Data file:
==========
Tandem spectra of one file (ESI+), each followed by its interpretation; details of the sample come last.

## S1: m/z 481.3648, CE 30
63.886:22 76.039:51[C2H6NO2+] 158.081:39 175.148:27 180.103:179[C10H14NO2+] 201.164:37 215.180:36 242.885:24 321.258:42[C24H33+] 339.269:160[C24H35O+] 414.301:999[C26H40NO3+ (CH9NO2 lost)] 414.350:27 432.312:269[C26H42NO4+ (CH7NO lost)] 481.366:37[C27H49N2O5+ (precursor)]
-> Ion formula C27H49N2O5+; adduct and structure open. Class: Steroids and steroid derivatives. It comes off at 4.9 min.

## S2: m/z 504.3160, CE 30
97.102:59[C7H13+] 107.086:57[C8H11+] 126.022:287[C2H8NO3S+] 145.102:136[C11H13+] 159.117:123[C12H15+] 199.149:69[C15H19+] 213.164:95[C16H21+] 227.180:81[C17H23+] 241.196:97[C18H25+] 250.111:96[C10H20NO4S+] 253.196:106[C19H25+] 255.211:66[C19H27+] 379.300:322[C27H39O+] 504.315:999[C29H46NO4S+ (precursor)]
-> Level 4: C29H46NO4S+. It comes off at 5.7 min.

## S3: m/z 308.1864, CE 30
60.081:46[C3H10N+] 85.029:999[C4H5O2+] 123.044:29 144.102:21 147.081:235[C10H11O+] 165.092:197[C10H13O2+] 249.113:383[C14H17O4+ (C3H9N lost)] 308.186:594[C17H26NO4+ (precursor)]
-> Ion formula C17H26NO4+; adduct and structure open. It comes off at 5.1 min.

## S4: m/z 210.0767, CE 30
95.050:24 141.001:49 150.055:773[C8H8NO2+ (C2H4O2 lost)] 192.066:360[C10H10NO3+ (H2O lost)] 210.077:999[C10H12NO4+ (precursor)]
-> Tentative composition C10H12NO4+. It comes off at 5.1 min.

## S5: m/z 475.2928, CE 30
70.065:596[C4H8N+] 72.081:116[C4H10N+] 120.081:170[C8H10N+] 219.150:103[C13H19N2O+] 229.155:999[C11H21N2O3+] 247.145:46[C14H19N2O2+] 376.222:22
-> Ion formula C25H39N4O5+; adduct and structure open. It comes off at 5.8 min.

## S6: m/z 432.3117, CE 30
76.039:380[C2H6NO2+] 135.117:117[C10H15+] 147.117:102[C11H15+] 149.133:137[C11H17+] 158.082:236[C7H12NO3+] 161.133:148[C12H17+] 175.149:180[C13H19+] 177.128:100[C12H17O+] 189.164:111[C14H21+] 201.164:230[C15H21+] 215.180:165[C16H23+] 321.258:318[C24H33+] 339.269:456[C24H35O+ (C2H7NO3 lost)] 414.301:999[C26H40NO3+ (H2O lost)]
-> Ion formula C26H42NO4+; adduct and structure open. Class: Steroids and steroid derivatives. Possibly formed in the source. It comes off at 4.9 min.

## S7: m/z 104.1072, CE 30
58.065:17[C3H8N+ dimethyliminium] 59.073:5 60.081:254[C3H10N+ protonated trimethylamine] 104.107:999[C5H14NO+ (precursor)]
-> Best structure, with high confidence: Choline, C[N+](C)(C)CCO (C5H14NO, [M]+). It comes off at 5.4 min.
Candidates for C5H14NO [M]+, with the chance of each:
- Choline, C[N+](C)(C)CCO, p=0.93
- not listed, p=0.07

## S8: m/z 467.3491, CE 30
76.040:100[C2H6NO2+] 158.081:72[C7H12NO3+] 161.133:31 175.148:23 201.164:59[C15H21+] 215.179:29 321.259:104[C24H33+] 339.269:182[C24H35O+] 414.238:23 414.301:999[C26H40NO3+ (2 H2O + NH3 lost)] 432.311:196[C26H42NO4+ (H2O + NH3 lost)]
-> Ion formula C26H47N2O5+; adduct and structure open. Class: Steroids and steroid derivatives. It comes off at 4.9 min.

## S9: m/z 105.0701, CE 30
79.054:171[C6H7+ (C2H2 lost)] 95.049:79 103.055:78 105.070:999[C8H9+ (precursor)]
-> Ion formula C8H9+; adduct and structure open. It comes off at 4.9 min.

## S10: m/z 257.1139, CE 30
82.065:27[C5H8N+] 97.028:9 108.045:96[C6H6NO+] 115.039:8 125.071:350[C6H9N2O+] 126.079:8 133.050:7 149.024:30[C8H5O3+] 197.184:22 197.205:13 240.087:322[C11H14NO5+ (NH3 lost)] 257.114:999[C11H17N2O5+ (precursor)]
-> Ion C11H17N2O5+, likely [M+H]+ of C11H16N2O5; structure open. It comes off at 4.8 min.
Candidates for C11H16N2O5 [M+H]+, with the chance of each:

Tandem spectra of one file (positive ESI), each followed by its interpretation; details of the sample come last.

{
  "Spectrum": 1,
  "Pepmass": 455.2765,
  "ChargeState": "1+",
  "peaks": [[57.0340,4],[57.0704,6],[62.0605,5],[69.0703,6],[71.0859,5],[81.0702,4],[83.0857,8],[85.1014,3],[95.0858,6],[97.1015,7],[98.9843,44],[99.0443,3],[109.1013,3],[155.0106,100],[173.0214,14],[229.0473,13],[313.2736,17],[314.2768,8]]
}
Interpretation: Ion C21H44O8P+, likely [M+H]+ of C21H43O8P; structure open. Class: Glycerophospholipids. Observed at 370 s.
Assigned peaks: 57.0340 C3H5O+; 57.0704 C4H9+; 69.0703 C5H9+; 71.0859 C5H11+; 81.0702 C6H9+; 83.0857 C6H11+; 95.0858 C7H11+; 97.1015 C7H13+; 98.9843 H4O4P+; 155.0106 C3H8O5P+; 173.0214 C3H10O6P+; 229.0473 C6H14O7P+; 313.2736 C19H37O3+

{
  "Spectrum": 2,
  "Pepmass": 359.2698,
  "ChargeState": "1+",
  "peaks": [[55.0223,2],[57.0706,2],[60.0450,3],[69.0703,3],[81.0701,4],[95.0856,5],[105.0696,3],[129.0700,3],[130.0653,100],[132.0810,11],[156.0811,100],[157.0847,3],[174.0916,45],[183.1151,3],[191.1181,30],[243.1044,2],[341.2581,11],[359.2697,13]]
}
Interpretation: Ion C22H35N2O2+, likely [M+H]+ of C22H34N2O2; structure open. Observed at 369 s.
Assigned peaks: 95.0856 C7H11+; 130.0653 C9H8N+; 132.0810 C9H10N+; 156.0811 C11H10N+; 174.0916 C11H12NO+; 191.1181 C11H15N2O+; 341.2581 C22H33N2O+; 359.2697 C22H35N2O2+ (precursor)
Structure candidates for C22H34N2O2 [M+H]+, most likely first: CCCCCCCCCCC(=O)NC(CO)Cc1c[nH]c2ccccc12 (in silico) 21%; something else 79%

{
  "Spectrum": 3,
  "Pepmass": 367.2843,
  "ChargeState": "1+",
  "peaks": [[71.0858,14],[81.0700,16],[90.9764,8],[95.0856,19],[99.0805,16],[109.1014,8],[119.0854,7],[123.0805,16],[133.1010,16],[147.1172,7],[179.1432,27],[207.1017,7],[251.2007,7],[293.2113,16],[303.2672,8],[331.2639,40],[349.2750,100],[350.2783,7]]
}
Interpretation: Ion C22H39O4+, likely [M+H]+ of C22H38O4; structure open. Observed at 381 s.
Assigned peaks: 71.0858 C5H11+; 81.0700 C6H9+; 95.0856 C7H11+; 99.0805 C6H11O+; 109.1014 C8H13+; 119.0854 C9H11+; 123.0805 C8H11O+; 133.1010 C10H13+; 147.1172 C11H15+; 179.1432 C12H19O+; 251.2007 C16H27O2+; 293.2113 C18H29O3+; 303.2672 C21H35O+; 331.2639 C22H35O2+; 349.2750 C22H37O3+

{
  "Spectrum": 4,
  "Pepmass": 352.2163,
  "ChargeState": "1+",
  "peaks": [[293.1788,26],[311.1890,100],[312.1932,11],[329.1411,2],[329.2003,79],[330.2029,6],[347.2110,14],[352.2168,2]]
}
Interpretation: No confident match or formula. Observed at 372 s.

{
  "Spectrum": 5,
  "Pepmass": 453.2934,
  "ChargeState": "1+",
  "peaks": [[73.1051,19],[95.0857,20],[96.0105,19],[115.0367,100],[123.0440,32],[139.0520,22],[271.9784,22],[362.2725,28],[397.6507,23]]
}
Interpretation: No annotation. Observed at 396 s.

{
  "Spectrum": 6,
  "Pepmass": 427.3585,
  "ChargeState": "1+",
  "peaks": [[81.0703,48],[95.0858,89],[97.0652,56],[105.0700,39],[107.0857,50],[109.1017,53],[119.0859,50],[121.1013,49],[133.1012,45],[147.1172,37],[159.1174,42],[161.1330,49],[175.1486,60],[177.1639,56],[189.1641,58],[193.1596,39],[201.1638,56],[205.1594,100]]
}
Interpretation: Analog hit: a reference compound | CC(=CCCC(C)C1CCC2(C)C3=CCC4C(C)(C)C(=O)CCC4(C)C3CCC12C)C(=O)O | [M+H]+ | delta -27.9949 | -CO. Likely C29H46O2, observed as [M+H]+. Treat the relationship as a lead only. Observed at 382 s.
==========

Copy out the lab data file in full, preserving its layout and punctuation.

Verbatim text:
Tandem spectra of one file (ESI+), each followed by its interpretation; details of the sample come last.

## S1: m/z 481.3648, CE 30
63.886:22 76.039:51[C2H6NO2+] 158.081:39 175.148:27 180.103:179[C10H14NO2+] 201.164:37 215.180:36 242.885:24 321.258:42[C24H33+] 339.269:160[C24H35O+] 414.301:999[C26H40NO3+ (CH9NO2 lost)] 414.350:27 432.312:269[C26H42NO4+ (CH7NO lost)] 481.366:37[C27H49N2O5+ (precursor)]
-> Ion formula C27H49N2O5+; adduct and structure open. Class: Steroids and steroid derivatives. It comes off at 4.9 min.

## S2: m/z 504.3160, CE 30
97.102:59[C7H13+] 107.086:57[C8H11+] 126.022:287[C2H8NO3S+] 145.102:136[C11H13+] 159.117:123[C12H15+] 199.149:69[C15H19+] 213.164:95[C16H21+] 227.180:81[C17H23+] 241.196:97[C18H25+] 250.111:96[C10H20NO4S+] 253.196:106[C19H25+] 255.211:66[C19H27+] 379.300:322[C27H39O+] 504.315:999[C29H46NO4S+ (precursor)]
-> Level 4: C29H46NO4S+. It comes off at 5.7 min.

## S3: m/z 308.1864, CE 30
60.081:46[C3H10N+] 85.029:999[C4H5O2+] 123.044:29 144.102:21 147.081:235[C10H11O+] 165.092:197[C10H13O2+] 249.113:383[C14H17O4+ (C3H9N lost)] 308.186:594[C17H26NO4+ (precursor)]
-> Ion formula C17H26NO4+; adduct and structure open. It comes off at 5.1 min.

## S4: m/z 210.0767, CE 30
95.050:24 141.001:49 150.055:773[C8H8NO2+ (C2H4O2 lost)] 192.066:360[C10H10NO3+ (H2O lost)] 210.077:999[C10H12NO4+ (precursor)]
-> Tentative composition C10H12NO4+. It comes off at 5.1 min.

## S5: m/z 475.2928, CE 30
70.065:596[C4H8N+] 72.081:116[C4H10N+] 120.081:170[C8H10N+] 219.150:103[C13H19N2O+] 229.155:999[C11H21N2O3+] 247.145:46[C14H19N2O2+] 376.222:22
-> Ion formula C25H39N4O5+; adduct and structure open. It comes off at 5.8 min.

## S6: m/z 432.3117, CE 30
76.039:380[C2H6NO2+] 135.117:117[C10H15+] 147.117:102[C11H15+] 149.133:137[C11H17+] 158.082:236[C7H12NO3+] 161.133:148[C12H17+] 175.149:180[C13H19+] 177.128:100[C12H17O+] 189.164:111[C14H21+] 201.164:230[C15H21+] 215.180:165[C16H23+] 321.258:318[C24H33+] 339.269:456[C24H35O+ (C2H7NO3 lost)] 414.301:999[C26H40NO3+ (H2O lost)]
-> Ion formula C26H42NO4+; adduct and structure open. Class: Steroids and steroid derivatives. Possibly formed in the source. It comes off at 4.9 min.

## S7: m/z 104.1072, CE 30
58.065:17[C3H8N+ dimethyliminium] 59.073:5 60.081:254[C3H10N+ protonated trimethylamine] 104.107:999[C5H14NO+ (precursor)]
-> Best structure, with high confidence: Choline, C[N+](C)(C)CCO (C5H14NO, [M]+). It comes off at 5.4 min.
Candidates for C5H14NO [M]+, with the chance of each:
- Choline, C[N+](C)(C)CCO, p=0.93
- not listed, p=0.07

## S8: m/z 467.3491, CE 30
76.040:100[C2H6NO2+] 158.081:72[C7H12NO3+] 161.133:31 175.148:23 201.164:59[C15H21+] 215.179:29 321.259:104[C24H33+] 339.269:182[C24H35O+] 414.238:23 414.301:999[C26H40NO3+ (2 H2O + NH3 lost)] 432.311:196[C26H42NO4+ (H2O + NH3 lost)]
-> Ion formula C26H47N2O5+; adduct and structure open. Class: Steroids and steroid derivatives. It comes off at 4.9 min.

## S9: m/z 105.0701, CE 30
79.054:171[C6H7+ (C2H2 lost)] 95.049:79 103.055:78 105.070:999[C8H9+ (precursor)]
-> Ion formula C8H9+; adduct and structure open. It comes off at 4.9 min.

## S10: m/z 257.1139, CE 30
82.065:27[C5H8N+] 97.028:9 108.045:96[C6H6NO+] 115.039:8 125.071:350[C6H9N2O+] 126.079:8 133.050:7 149.024:30[C8H5O3+] 197.184:22 197.205:13 240.087:322[C11H14NO5+ (NH3 lost)] 257.114:999[C11H17N2O5+ (precursor)]
-> Ion C11H17N2O5+, likely [M+H]+ of C11H16N2O5; structure open. It comes off at 4.8 min.
Candidates for C11H16N2O5 [M+H]+, with the chance of each:

Tandem spectra of one file (positive ESI), each followed by its interpretation; details of the sample come last.

{
  "Spectrum": 1,
  "Pepmass": 455.2765,
  "ChargeState": "1+",
  "peaks": [[57.0340,4],[57.0704,6],[62.0605,5],[69.0703,6],[71.0859,5],[81.0702,4],[83.0857,8],[85.1014,3],[95.0858,6],[97.1015,7],[98.9843,44],[99.0443,3],[109.1013,3],[155.0106,100],[173.0214,14],[229.0473,13],[313.2736,17],[314.2768,8]]
}
Interpretation: Ion C21H44O8P+, likely [M+H]+ of C21H43O8P; structure open. Class: Glycerophospholipids. Observed at 370 s.
Assigned peaks: 57.0340 C3H5O+; 57.0704 C4H9+; 69.0703 C5H9+; 71.0859 C5H11+; 81.0702 C6H9+; 83.0857 C6H11+; 95.0858 C7H11+; 97.1015 C7H13+; 98.9843 H4O4P+; 155.0106 C3H8O5P+; 173.0214 C3H10O6P+; 229.0473 C6H14O7P+; 313.2736 C19H37O3+

{
  "Spectrum": 2,
  "Pepmass": 359.2698,
  "ChargeState": "1+",
  "peaks": [[55.0223,2],[57.0706,2],[60.0450,3],[69.0703,3],[81.0701,4],[95.0856,5],[105.0696,3],[129.0700,3],[130.0653,100],[132.0810,11],[156.0811,100],[157.0847,3],[174.0916,45],[183.1151,3],[191.1181,30],[243.1044,2],[341.2581,11],[359.2697,13]]
}
Interpretation: Ion C22H35N2O2+, likely [M+H]+ of C22H34N2O2; structure open. Observed at 369 s.
Assigned peaks: 95.0856 C7H11+; 130.0653 C9H8N+; 132.0810 C9H10N+; 156.0811 C11H10N+; 174.0916 C11H12NO+; 191.1181 C11H15N2O+; 341.2581 C22H33N2O+; 359.2697 C22H35N2O2+ (precursor)
Structure candidates for C22H34N2O2 [M+H]+, most likely first: CCCCCCCCCCC(=O)NC(CO)Cc1c[nH]c2ccccc12 (in silico) 21%; something else 79%

{
  "Spectrum": 3,
  "Pepmass": 367.2843,
  "ChargeState": "1+",
  "peaks": [[71.0858,14],[81.0700,16],[90.9764,8],[95.0856,19],[99.0805,16],[109.1014,8],[119.0854,7],[123.0805,16],[133.1010,16],[147.1172,7],[179.1432,27],[207.1017,7],[251.2007,7],[293.2113,16],[303.2672,8],[331.2639,40],[349.2750,100],[350.2783,7]]
}
Interpretation: Ion C22H39O4+, likely [M+H]+ of C22H38O4; structure open. Observed at 381 s.
Assigned peaks: 71.0858 C5H11+; 81.0700 C6H9+; 95.0856 C7H11+; 99.0805 C6H11O+; 109.1014 C8H13+; 119.0854 C9H11+; 123.0805 C8H11O+; 133.1010 C10H13+; 147.1172 C11H15+; 179.1432 C12H19O+; 251.2007 C16H27O2+; 293.2113 C18H29O3+; 303.2672 C21H35O+; 331.2639 C22H35O2+; 349.2750 C22H37O3+

{
  "Spectrum": 4,
  "Pepmass": 352.2163,
  "ChargeState": "1+",
  "peaks": [[293.1788,26],[311.1890,100],[312.1932,11],[329.1411,2],[329.2003,79],[330.2029,6],[347.2110,14],[352.2168,2]]
}
Interpretation: No confident match or formula. Observed at 372 s.

{
  "Spectrum": 5,
  "Pepmass": 453.2934,
  "ChargeState": "1+",
  "peaks": [[73.1051,19],[95.0857,20],[96.0105,19],[115.0367,100],[123.0440,32],[139.0520,22],[271.9784,22],[362.2725,28],[397.6507,23]]
}
Interpretation: No annotation. Observed at 396 s.

{
  "Spectrum": 6,
  "Pepmass": 427.3585,
  "ChargeState": "1+",
  "peaks": [[81.0703,48],[95.0858,89],[97.0652,56],[105.0700,39],[107.0857,50],[109.1017,53],[119.0859,50],[121.1013,49],[133.1012,45],[147.1172,37],[159.1174,42],[161.1330,49],[175.1486,60],[177.1639,56],[189.1641,58],[193.1596,39],[201.1638,56],[205.1594,100]]
}
Interpretation: Analog hit: a reference compound | CC(=CCCC(C)C1CCC2(C)C3=CCC4C(C)(C)C(=O)CCC4(C)C3CCC12C)C(=O)O | [M+H]+ | delta -27.9949 | -CO. Likely C29H46O2, observed as [M+H]+. Treat the relationship as a lead only. Observed at 382 s.